4. Wow!!! Just incredible. Such an amazingly inspiring example of someone finding it in themselves to redefine the parameters of what’s possible. I think we often have a habit of sinking into the lock-step thinking of what’s around us, it takes real passion and just straight up cojones to break that internal barrier and step outside the consensus of popular opinion. How did you come across this story?

    • Augusto Odone died recently and I read his obituary in The Economist. The article really inspired me. Apparently he saved hundreds of people’s lives and started a foundation around the disease. He’s quite incredible.

  5. Great story. Just goes to show that what we decide, our attitude, changes everything.

    • Finding the right attitude is important. If he had just given up right away, he would never have found the disease. Because he didn’t give up, he changed his son’s life.

  6. Awesome story, Steve. Inspired my love and determination, the world’s the limit. This is like the story of Rocky or another improbably athlete. People who are told that they can’t do it or see no hope just dig deeper and find the courage to find the answer. We may not have a child in our own lives with a disease but we each have a situation in our life that seems impossible. This story is a good reminder to keep going even when there’s no hope or no easy solutions in sights. Thanks for the inspiration and kick of motivation! If this family can do this, what can we do??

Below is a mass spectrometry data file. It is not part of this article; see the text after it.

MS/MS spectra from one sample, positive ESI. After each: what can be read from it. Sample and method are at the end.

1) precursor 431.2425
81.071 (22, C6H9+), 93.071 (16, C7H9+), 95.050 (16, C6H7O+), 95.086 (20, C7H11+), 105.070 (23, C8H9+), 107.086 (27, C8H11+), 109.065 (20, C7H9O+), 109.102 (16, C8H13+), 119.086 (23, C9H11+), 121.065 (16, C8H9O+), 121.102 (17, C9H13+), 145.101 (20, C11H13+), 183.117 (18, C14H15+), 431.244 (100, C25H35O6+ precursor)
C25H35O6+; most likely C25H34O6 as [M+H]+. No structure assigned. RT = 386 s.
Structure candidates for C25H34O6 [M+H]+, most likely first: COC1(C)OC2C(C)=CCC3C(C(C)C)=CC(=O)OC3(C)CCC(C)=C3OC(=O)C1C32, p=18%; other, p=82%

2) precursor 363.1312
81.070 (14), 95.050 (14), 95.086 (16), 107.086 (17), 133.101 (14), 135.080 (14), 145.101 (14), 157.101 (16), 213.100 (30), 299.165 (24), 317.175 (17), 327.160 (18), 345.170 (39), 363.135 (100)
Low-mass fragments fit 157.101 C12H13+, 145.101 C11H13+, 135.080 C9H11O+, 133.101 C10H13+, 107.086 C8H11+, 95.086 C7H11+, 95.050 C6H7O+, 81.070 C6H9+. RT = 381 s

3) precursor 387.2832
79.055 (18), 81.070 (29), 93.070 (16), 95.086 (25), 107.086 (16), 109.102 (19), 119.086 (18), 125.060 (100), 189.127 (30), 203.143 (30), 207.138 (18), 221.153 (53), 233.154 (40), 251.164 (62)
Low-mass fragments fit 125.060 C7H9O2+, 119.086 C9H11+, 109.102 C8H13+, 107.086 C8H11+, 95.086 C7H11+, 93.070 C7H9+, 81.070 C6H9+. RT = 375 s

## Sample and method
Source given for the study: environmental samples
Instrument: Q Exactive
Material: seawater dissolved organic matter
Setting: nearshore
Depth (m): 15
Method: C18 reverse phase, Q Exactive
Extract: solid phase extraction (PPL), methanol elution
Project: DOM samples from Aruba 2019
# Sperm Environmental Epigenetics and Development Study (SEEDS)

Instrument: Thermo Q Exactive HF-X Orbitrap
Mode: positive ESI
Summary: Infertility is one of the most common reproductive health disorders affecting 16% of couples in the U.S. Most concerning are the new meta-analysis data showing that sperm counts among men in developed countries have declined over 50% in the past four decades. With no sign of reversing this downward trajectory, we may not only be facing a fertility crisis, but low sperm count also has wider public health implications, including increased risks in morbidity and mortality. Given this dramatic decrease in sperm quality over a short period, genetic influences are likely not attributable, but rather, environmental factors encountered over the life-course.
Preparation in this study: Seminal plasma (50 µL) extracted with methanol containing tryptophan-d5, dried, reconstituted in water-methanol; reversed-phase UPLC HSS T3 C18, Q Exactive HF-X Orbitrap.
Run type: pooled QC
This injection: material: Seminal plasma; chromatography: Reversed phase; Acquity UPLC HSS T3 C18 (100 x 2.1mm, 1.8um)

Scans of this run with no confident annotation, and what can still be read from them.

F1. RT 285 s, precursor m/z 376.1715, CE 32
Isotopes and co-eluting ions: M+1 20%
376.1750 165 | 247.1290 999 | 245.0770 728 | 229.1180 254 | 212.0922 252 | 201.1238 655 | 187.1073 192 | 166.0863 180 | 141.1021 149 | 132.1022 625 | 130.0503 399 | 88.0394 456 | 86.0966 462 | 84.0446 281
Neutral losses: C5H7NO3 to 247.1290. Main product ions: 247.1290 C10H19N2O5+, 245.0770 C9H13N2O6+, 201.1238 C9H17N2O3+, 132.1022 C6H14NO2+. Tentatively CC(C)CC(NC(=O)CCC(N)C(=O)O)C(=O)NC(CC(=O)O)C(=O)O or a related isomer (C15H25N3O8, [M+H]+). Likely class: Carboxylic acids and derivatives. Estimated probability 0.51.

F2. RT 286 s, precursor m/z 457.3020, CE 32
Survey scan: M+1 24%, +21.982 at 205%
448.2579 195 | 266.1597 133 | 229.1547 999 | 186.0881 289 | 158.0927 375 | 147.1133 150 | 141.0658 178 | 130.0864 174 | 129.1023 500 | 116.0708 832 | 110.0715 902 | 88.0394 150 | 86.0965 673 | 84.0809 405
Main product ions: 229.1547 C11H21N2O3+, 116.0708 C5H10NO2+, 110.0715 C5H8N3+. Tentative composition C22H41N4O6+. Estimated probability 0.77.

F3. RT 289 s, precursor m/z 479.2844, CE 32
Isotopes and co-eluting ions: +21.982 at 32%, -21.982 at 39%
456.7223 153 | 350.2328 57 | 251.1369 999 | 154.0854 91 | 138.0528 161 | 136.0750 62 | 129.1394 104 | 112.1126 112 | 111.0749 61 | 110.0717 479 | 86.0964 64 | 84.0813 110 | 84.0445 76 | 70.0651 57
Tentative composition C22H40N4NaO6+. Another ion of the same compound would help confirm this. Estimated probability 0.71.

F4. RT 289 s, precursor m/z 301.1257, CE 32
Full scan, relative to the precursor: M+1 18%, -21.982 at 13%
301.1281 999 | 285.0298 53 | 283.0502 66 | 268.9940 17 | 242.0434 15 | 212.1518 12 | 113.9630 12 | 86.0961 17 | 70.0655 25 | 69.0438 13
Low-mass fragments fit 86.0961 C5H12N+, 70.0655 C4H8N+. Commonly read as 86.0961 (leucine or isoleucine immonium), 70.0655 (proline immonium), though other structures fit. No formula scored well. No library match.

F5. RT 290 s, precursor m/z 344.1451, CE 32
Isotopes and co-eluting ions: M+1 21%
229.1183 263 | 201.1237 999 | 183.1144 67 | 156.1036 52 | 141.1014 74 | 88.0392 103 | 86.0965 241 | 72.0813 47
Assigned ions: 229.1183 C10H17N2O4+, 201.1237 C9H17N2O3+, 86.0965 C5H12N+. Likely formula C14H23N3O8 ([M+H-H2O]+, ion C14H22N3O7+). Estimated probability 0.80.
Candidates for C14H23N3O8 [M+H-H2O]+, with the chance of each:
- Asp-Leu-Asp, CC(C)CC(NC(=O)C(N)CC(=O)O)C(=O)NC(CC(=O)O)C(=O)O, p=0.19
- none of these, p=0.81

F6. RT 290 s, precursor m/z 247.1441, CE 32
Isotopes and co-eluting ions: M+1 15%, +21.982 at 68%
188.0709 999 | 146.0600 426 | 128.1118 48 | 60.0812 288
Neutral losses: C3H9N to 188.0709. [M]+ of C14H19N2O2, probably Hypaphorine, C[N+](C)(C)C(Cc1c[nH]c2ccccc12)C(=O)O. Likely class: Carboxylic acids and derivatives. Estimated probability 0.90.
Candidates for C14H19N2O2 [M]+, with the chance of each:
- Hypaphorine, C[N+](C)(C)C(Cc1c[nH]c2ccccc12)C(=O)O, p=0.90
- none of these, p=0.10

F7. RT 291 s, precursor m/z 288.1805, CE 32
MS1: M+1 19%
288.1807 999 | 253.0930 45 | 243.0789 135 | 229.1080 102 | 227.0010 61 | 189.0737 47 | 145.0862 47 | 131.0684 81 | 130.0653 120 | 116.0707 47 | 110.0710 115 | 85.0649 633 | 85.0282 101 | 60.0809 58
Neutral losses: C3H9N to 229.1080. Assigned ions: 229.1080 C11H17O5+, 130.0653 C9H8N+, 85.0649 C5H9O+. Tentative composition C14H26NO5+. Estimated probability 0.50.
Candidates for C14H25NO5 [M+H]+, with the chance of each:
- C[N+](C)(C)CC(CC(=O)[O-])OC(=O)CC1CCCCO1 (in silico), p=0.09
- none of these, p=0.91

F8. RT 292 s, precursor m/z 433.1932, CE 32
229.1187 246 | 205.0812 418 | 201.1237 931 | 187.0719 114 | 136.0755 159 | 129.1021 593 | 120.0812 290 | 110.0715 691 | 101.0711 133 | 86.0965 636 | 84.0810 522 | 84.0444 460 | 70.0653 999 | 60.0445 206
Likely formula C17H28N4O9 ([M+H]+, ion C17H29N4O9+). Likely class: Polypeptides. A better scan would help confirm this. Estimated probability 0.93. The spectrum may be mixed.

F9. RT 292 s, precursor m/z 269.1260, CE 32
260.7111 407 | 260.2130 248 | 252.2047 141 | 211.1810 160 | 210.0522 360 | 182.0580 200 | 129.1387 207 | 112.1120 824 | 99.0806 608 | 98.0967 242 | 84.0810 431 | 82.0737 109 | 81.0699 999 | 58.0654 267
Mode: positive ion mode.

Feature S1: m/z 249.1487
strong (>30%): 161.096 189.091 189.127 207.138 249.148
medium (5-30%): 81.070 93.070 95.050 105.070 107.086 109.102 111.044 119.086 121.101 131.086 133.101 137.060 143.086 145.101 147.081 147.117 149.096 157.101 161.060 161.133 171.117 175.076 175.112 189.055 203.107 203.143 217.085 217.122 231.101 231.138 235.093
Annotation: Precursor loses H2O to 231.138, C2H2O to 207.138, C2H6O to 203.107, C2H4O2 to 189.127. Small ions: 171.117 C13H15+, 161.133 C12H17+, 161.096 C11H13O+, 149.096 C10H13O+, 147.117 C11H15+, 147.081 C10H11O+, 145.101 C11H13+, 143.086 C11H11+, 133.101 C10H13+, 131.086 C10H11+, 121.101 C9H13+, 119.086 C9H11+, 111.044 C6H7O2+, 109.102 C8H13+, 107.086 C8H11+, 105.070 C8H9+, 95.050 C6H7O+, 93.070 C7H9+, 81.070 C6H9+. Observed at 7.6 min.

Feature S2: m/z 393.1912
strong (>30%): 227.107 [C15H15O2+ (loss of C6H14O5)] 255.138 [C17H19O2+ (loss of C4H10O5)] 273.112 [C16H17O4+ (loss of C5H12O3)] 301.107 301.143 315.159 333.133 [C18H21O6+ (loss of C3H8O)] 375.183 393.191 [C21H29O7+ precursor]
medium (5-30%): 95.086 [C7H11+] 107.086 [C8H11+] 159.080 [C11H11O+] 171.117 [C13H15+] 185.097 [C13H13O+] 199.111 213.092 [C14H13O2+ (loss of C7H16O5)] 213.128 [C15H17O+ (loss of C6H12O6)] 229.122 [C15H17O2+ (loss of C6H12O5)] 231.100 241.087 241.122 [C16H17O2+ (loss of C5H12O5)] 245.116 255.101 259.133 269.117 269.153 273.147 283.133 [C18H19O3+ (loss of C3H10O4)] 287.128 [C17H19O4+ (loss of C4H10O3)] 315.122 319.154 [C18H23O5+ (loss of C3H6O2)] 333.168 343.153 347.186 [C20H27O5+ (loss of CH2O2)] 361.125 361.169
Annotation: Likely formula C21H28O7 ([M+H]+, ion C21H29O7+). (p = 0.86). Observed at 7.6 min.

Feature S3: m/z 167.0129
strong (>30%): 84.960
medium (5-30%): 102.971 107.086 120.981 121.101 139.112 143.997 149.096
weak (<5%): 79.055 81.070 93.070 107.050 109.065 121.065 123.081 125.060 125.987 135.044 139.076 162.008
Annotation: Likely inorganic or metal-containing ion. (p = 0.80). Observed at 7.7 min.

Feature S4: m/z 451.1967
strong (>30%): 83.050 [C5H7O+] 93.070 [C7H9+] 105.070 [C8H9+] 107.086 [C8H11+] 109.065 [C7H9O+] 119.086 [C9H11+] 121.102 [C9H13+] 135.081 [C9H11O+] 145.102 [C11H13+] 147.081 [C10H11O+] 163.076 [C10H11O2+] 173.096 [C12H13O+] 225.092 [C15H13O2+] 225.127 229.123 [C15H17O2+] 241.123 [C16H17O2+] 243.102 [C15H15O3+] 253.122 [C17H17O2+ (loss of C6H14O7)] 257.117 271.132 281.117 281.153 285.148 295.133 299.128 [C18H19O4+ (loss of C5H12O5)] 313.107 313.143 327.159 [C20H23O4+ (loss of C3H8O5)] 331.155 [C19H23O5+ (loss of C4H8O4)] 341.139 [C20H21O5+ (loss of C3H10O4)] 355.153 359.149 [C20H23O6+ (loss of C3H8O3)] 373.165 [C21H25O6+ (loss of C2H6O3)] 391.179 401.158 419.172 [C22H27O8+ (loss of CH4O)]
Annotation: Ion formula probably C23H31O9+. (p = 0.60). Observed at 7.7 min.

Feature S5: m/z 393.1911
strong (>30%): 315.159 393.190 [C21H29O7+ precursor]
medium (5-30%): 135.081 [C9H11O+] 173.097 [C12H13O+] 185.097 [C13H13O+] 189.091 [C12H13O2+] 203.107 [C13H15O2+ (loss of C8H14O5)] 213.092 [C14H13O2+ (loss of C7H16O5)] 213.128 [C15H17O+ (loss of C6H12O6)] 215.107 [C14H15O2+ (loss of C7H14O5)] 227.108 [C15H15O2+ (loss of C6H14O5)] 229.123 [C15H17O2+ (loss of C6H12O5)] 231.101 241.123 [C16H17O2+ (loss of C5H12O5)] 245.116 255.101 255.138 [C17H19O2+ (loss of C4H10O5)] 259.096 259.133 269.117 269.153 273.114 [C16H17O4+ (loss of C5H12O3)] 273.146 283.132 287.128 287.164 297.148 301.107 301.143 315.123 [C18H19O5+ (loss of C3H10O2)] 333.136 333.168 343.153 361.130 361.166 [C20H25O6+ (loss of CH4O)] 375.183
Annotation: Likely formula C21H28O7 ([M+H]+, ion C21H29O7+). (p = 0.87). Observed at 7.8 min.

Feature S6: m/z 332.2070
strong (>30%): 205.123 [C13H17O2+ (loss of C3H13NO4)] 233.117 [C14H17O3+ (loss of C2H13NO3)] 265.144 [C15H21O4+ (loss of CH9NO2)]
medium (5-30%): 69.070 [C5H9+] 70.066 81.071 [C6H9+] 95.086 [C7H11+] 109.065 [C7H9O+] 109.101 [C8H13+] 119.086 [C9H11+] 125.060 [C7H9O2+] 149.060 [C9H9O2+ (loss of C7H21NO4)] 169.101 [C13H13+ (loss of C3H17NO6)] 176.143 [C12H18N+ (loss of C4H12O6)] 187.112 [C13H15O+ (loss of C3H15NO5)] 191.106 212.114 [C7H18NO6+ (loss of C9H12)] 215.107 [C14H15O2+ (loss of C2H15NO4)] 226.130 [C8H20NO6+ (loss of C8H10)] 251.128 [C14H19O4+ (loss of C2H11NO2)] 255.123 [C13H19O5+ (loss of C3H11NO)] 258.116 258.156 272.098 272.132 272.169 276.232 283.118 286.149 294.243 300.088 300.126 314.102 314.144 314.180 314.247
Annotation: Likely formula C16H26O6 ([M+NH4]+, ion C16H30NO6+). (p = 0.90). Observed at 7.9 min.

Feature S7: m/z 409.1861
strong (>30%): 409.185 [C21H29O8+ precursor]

• What can we do too? That’s a good question to ask. This should be a reminder that we shouldn’t give up too easily or back down because something seems impossible. It might not actually be impossible.

      It’s just like Rocky. No one took him seriously as a contender, but he worked hard enough to make people change their mind about him. It’s very inspiring; it makes me wonder what we’re all capable of doing.

  7. Inspiring indeed.

    One of the most inspiring stories I’ve read lately is that of Louis Zamperini, a guy who survived through:

    -Being a prisoner of war in several brutal internment camps
    -Being stuck on a raft for 30+ days on the ocean without food while being shot at and having sharks swimming around him

    And more.

    • That’s crazy. Louis sure went though a lot. I’ll have to check out more of his story.

    • He, he, he, have you heard of Victor Herman? That was the thoughest man on this planet. Google him and you’ll be impressed.

      • Since we’re on a roll, I’ve got another inspiring person to throw into the mix: Norman Borlaug. Check out his story. He’s probably the only person in history who was credited with saving over 1 billion lives in his liftetime.

  8. The majority of us definitely put a limit on our potential, or even what’s possible for other people. Especially when it comes to a subject that we know little about. The experts know what they’re doing, right?

    Love this story, Steve. Thanks for sharing it with us !

    • The experts should know what they’re doing. And, to be honest, they had every right to say it was impossible. Knowledgeable people had been looking at the disease for years. Maybe Augusto had an advantage because his motivation was higher stakes. Motivation is rarely stronger when it comes to terms of life or death.